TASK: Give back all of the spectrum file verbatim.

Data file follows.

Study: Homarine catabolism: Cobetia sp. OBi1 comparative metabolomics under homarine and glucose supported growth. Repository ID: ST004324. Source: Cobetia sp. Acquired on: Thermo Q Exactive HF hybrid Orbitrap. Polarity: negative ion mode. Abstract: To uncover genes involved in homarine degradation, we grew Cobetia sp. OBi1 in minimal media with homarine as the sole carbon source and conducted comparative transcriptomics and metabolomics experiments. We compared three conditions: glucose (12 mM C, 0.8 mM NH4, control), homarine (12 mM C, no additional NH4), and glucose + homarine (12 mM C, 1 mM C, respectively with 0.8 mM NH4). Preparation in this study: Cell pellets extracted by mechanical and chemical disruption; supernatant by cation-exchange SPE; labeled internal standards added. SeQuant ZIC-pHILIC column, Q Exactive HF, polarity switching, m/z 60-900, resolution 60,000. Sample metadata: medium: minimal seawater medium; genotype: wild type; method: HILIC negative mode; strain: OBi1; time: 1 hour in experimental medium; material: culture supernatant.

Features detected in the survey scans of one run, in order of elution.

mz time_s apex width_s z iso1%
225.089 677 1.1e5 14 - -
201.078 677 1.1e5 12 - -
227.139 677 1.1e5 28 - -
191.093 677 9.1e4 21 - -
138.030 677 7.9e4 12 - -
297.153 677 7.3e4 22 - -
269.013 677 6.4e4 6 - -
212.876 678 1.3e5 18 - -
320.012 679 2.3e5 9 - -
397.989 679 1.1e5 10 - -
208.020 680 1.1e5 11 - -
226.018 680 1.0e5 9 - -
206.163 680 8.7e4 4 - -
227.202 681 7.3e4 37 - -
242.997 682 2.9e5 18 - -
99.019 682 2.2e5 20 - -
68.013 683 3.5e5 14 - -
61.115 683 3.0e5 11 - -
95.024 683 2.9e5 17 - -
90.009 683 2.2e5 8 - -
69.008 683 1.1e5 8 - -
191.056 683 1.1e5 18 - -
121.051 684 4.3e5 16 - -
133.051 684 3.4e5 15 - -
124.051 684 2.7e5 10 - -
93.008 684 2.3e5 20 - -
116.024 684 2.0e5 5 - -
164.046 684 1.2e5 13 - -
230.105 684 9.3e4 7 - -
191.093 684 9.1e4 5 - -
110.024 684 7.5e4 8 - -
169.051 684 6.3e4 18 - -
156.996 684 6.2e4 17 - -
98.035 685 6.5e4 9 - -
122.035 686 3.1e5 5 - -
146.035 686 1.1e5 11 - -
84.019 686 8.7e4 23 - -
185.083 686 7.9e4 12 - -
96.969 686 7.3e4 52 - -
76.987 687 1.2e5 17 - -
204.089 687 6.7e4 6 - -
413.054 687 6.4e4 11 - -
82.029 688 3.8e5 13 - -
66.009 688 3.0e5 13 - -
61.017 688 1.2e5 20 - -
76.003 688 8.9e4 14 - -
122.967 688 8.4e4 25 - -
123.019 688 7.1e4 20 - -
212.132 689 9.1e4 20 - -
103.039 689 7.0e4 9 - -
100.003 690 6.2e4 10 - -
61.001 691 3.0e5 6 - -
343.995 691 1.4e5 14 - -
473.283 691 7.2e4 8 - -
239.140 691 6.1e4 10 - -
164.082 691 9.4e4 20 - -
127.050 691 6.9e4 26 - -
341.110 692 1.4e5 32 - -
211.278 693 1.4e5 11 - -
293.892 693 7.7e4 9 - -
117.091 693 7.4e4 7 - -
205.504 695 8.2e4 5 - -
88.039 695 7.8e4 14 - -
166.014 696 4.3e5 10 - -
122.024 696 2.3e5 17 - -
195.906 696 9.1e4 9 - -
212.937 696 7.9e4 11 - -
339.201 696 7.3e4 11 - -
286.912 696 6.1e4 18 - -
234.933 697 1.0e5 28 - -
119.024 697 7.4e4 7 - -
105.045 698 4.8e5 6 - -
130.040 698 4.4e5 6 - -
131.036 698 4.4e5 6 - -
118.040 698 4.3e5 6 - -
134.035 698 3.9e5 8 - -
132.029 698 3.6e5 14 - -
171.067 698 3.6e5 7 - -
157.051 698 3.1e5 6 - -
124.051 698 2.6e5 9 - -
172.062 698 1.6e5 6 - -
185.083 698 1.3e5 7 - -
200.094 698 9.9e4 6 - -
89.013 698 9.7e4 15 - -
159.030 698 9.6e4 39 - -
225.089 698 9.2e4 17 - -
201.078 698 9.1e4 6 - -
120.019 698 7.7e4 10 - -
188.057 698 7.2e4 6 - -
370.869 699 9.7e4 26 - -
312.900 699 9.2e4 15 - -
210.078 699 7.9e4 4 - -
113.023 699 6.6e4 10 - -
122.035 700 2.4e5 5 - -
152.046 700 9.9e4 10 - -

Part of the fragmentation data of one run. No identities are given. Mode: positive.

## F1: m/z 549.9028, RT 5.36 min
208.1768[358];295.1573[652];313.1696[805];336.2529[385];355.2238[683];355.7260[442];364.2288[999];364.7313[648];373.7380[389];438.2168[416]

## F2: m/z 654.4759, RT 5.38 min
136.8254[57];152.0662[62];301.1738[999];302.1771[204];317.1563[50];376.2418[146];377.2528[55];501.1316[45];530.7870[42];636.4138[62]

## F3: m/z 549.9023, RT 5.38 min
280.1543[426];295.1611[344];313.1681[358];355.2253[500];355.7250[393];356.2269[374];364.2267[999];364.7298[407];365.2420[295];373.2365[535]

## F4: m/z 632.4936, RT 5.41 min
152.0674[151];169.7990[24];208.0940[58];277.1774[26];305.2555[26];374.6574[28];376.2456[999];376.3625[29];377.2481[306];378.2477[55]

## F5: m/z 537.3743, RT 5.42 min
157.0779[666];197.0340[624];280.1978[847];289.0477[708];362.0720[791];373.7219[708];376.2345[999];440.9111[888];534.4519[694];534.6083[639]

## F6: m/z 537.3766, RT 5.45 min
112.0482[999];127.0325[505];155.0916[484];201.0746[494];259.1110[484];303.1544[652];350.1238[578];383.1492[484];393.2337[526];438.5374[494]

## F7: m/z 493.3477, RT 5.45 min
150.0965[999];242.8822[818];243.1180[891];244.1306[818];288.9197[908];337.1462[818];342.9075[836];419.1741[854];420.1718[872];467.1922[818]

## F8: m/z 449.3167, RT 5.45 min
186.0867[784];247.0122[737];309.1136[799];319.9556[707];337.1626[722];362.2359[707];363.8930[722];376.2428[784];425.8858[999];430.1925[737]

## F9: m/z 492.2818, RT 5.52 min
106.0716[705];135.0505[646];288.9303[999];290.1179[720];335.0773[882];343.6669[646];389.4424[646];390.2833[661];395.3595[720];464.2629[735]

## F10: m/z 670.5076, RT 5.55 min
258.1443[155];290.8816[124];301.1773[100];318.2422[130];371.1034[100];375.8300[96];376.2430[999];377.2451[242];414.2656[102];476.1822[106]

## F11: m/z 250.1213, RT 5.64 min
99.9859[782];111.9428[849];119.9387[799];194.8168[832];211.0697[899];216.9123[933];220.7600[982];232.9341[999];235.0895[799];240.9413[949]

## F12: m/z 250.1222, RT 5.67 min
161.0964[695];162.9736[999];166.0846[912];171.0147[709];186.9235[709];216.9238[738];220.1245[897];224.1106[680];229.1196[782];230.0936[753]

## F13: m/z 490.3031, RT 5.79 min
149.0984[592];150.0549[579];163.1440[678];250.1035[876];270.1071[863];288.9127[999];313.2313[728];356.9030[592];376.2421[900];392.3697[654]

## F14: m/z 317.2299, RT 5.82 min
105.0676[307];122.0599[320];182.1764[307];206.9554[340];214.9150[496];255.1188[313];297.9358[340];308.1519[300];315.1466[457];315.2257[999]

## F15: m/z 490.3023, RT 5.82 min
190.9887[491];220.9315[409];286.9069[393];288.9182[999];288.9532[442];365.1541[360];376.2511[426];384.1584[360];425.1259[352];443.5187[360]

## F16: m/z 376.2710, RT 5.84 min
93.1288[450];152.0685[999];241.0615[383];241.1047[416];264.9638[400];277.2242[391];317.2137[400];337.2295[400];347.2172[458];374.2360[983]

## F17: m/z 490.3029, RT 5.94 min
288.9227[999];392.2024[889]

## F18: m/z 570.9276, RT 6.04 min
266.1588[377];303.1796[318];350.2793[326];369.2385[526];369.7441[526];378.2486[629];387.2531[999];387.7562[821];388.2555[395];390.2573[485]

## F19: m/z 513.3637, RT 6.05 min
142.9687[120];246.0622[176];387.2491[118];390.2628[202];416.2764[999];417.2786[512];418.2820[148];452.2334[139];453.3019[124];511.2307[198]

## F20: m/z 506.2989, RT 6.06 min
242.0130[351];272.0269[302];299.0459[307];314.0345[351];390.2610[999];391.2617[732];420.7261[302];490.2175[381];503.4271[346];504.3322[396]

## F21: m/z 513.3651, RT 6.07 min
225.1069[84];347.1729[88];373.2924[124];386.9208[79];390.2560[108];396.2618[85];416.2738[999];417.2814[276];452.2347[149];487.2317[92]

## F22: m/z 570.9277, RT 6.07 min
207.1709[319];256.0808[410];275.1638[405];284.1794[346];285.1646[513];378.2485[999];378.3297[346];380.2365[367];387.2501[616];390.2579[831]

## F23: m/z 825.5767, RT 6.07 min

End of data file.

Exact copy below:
Study: Homarine catabolism: Cobetia sp. OBi1 comparative metabolomics under homarine and glucose supported growth. Repository ID: ST004324. Source: Cobetia sp. Acquired on: Thermo Q Exactive HF hybrid Orbitrap. Polarity: negative ion mode. Abstract: To uncover genes involved in homarine degradation, we grew Cobetia sp. OBi1 in minimal media with homarine as the sole carbon source and conducted comparative transcriptomics and metabolomics experiments. We compared three conditions: glucose (12 mM C, 0.8 mM NH4, control), homarine (12 mM C, no additional NH4), and glucose + homarine (12 mM C, 1 mM C, respectively with 0.8 mM NH4). Preparation in this study: Cell pellets extracted by mechanical and chemical disruption; supernatant by cation-exchange SPE; labeled internal standards added. SeQuant ZIC-pHILIC column, Q Exactive HF, polarity switching, m/z 60-900, resolution 60,000. Sample metadata: medium: minimal seawater medium; genotype: wild type; method: HILIC negative mode; strain: OBi1; time: 1 hour in experimental medium; material: culture supernatant.

Features detected in the survey scans of one run, in order of elution.

mz time_s apex width_s z iso1%
225.089 677 1.1e5 14 - -
201.078 677 1.1e5 12 - -
227.139 677 1.1e5 28 - -
191.093 677 9.1e4 21 - -
138.030 677 7.9e4 12 - -
297.153 677 7.3e4 22 - -
269.013 677 6.4e4 6 - -
212.876 678 1.3e5 18 - -
320.012 679 2.3e5 9 - -
397.989 679 1.1e5 10 - -
208.020 680 1.1e5 11 - -
226.018 680 1.0e5 9 - -
206.163 680 8.7e4 4 - -
227.202 681 7.3e4 37 - -
242.997 682 2.9e5 18 - -
99.019 682 2.2e5 20 - -
68.013 683 3.5e5 14 - -
61.115 683 3.0e5 11 - -
95.024 683 2.9e5 17 - -
90.009 683 2.2e5 8 - -
69.008 683 1.1e5 8 - -
191.056 683 1.1e5 18 - -
121.051 684 4.3e5 16 - -
133.051 684 3.4e5 15 - -
124.051 684 2.7e5 10 - -
93.008 684 2.3e5 20 - -
116.024 684 2.0e5 5 - -
164.046 684 1.2e5 13 - -
230.105 684 9.3e4 7 - -
191.093 684 9.1e4 5 - -
110.024 684 7.5e4 8 - -
169.051 684 6.3e4 18 - -
156.996 684 6.2e4 17 - -
98.035 685 6.5e4 9 - -
122.035 686 3.1e5 5 - -
146.035 686 1.1e5 11 - -
84.019 686 8.7e4 23 - -
185.083 686 7.9e4 12 - -
96.969 686 7.3e4 52 - -
76.987 687 1.2e5 17 - -
204.089 687 6.7e4 6 - -
413.054 687 6.4e4 11 - -
82.029 688 3.8e5 13 - -
66.009 688 3.0e5 13 - -
61.017 688 1.2e5 20 - -
76.003 688 8.9e4 14 - -
122.967 688 8.4e4 25 - -
123.019 688 7.1e4 20 - -
212.132 689 9.1e4 20 - -
103.039 689 7.0e4 9 - -
100.003 690 6.2e4 10 - -
61.001 691 3.0e5 6 - -
343.995 691 1.4e5 14 - -
473.283 691 7.2e4 8 - -
239.140 691 6.1e4 10 - -
164.082 691 9.4e4 20 - -
127.050 691 6.9e4 26 - -
341.110 692 1.4e5 32 - -
211.278 693 1.4e5 11 - -
293.892 693 7.7e4 9 - -
117.091 693 7.4e4 7 - -
205.504 695 8.2e4 5 - -
88.039 695 7.8e4 14 - -
166.014 696 4.3e5 10 - -
122.024 696 2.3e5 17 - -
195.906 696 9.1e4 9 - -
212.937 696 7.9e4 11 - -
339.201 696 7.3e4 11 - -
286.912 696 6.1e4 18 - -
234.933 697 1.0e5 28 - -
119.024 697 7.4e4 7 - -
105.045 698 4.8e5 6 - -
130.040 698 4.4e5 6 - -
131.036 698 4.4e5 6 - -
118.040 698 4.3e5 6 - -
134.035 698 3.9e5 8 - -
132.029 698 3.6e5 14 - -
171.067 698 3.6e5 7 - -
157.051 698 3.1e5 6 - -
124.051 698 2.6e5 9 - -
172.062 698 1.6e5 6 - -
185.083 698 1.3e5 7 - -
200.094 698 9.9e4 6 - -
89.013 698 9.7e4 15 - -
159.030 698 9.6e4 39 - -
225.089 698 9.2e4 17 - -
201.078 698 9.1e4 6 - -
120.019 698 7.7e4 10 - -
188.057 698 7.2e4 6 - -
370.869 699 9.7e4 26 - -
312.900 699 9.2e4 15 - -
210.078 699 7.9e4 4 - -
113.023 699 6.6e4 10 - -
122.035 700 2.4e5 5 - -
152.046 700 9.9e4 10 - -

Part of the fragmentation data of one run. No identities are given. Mode: positive.

## F1: m/z 549.9028, RT 5.36 min
208.1768[358];295.1573[652];313.1696[805];336.2529[385];355.2238[683];355.7260[442];364.2288[999];364.7313[648];373.7380[389];438.2168[416]

## F2: m/z 654.4759, RT 5.38 min
136.8254[57];152.0662[62];301.1738[999];302.1771[204];317.1563[50];376.2418[146];377.2528[55];501.1316[45];530.7870[42];636.4138[62]

## F3: m/z 549.9023, RT 5.38 min
280.1543[426];295.1611[344];313.1681[358];355.2253[500];355.7250[393];356.2269[374];364.2267[999];364.7298[407];365.2420[295];373.2365[535]

## F4: m/z 632.4936, RT 5.41 min
152.0674[151];169.7990[24];208.0940[58];277.1774[26];305.2555[26];374.6574[28];376.2456[999];376.3625[29];377.2481[306];378.2477[55]

## F5: m/z 537.3743, RT 5.42 min
157.0779[666];197.0340[624];280.1978[847];289.0477[708];362.0720[791];373.7219[708];376.2345[999];440.9111[888];534.4519[694];534.6083[639]

## F6: m/z 537.3766, RT 5.45 min
112.0482[999];127.0325[505];155.0916[484];201.0746[494];259.1110[484];303.1544[652];350.1238[578];383.1492[484];393.2337[526];438.5374[494]

## F7: m/z 493.3477, RT 5.45 min
150.0965[999];242.8822[818];243.1180[891];244.1306[818];288.9197[908];337.1462[818];342.9075[836];419.1741[854];420.1718[872];467.1922[818]

## F8: m/z 449.3167, RT 5.45 min
186.0867[784];247.0122[737];309.1136[799];319.9556[707];337.1626[722];362.2359[707];363.8930[722];376.2428[784];425.8858[999];430.1925[737]

## F9: m/z 492.2818, RT 5.52 min
106.0716[705];135.0505[646];288.9303[999];290.1179[720];335.0773[882];343.6669[646];389.4424[646];390.2833[661];395.3595[720];464.2629[735]

## F10: m/z 670.5076, RT 5.55 min
258.1443[155];290.8816[124];301.1773[100];318.2422[130];371.1034[100];375.8300[96];376.2430[999];377.2451[242];414.2656[102];476.1822[106]

## F11: m/z 250.1213, RT 5.64 min
99.9859[782];111.9428[849];119.9387[799];194.8168[832];211.0697[899];216.9123[933];220.7600[982];232.9341[999];235.0895[799];240.9413[949]

## F12: m/z 250.1222, RT 5.67 min
161.0964[695];162.9736[999];166.0846[912];171.0147[709];186.9235[709];216.9238[738];220.1245[897];224.1106[680];229.1196[782];230.0936[753]

## F13: m/z 490.3031, RT 5.79 min
149.0984[592];150.0549[579];163.1440[678];250.1035[876];270.1071[863];288.9127[999];313.2313[728];356.9030[592];376.2421[900];392.3697[654]

## F14: m/z 317.2299, RT 5.82 min
105.0676[307];122.0599[320];182.1764[307];206.9554[340];214.9150[496];255.1188[313];297.9358[340];308.1519[300];315.1466[457];315.2257[999]

## F15: m/z 490.3023, RT 5.82 min
190.9887[491];220.9315[409];286.9069[393];288.9182[999];288.9532[442];365.1541[360];376.2511[426];384.1584[360];425.1259[352];443.5187[360]

## F16: m/z 376.2710, RT 5.84 min
93.1288[450];152.0685[999];241.0615[383];241.1047[416];264.9638[400];277.2242[391];317.2137[400];337.2295[400];347.2172[458];374.2360[983]

## F17: m/z 490.3029, RT 5.94 min
288.9227[999];392.2024[889]

## F18: m/z 570.9276, RT 6.04 min
266.1588[377];303.1796[318];350.2793[326];369.2385[526];369.7441[526];378.2486[629];387.2531[999];387.7562[821];388.2555[395];390.2573[485]

## F19: m/z 513.3637, RT 6.05 min
142.9687[120];246.0622[176];387.2491[118];390.2628[202];416.2764[999];417.2786[512];418.2820[148];452.2334[139];453.3019[124];511.2307[198]

## F20: m/z 506.2989, RT 6.06 min
242.0130[351];272.0269[302];299.0459[307];314.0345[351];390.2610[999];391.2617[732];420.7261[302];490.2175[381];503.4271[346];504.3322[396]

## F21: m/z 513.3651, RT 6.07 min
225.1069[84];347.1729[88];373.2924[124];386.9208[79];390.2560[108];396.2618[85];416.2738[999];417.2814[276];452.2347[149];487.2317[92]

## F22: m/z 570.9277, RT 6.07 min
207.1709[319];256.0808[410];275.1638[405];284.1794[346];285.1646[513];378.2485[999];378.3297[346];380.2365[367];387.2501[616];390.2579[831]

## F23: m/z 825.5767, RT 6.07 min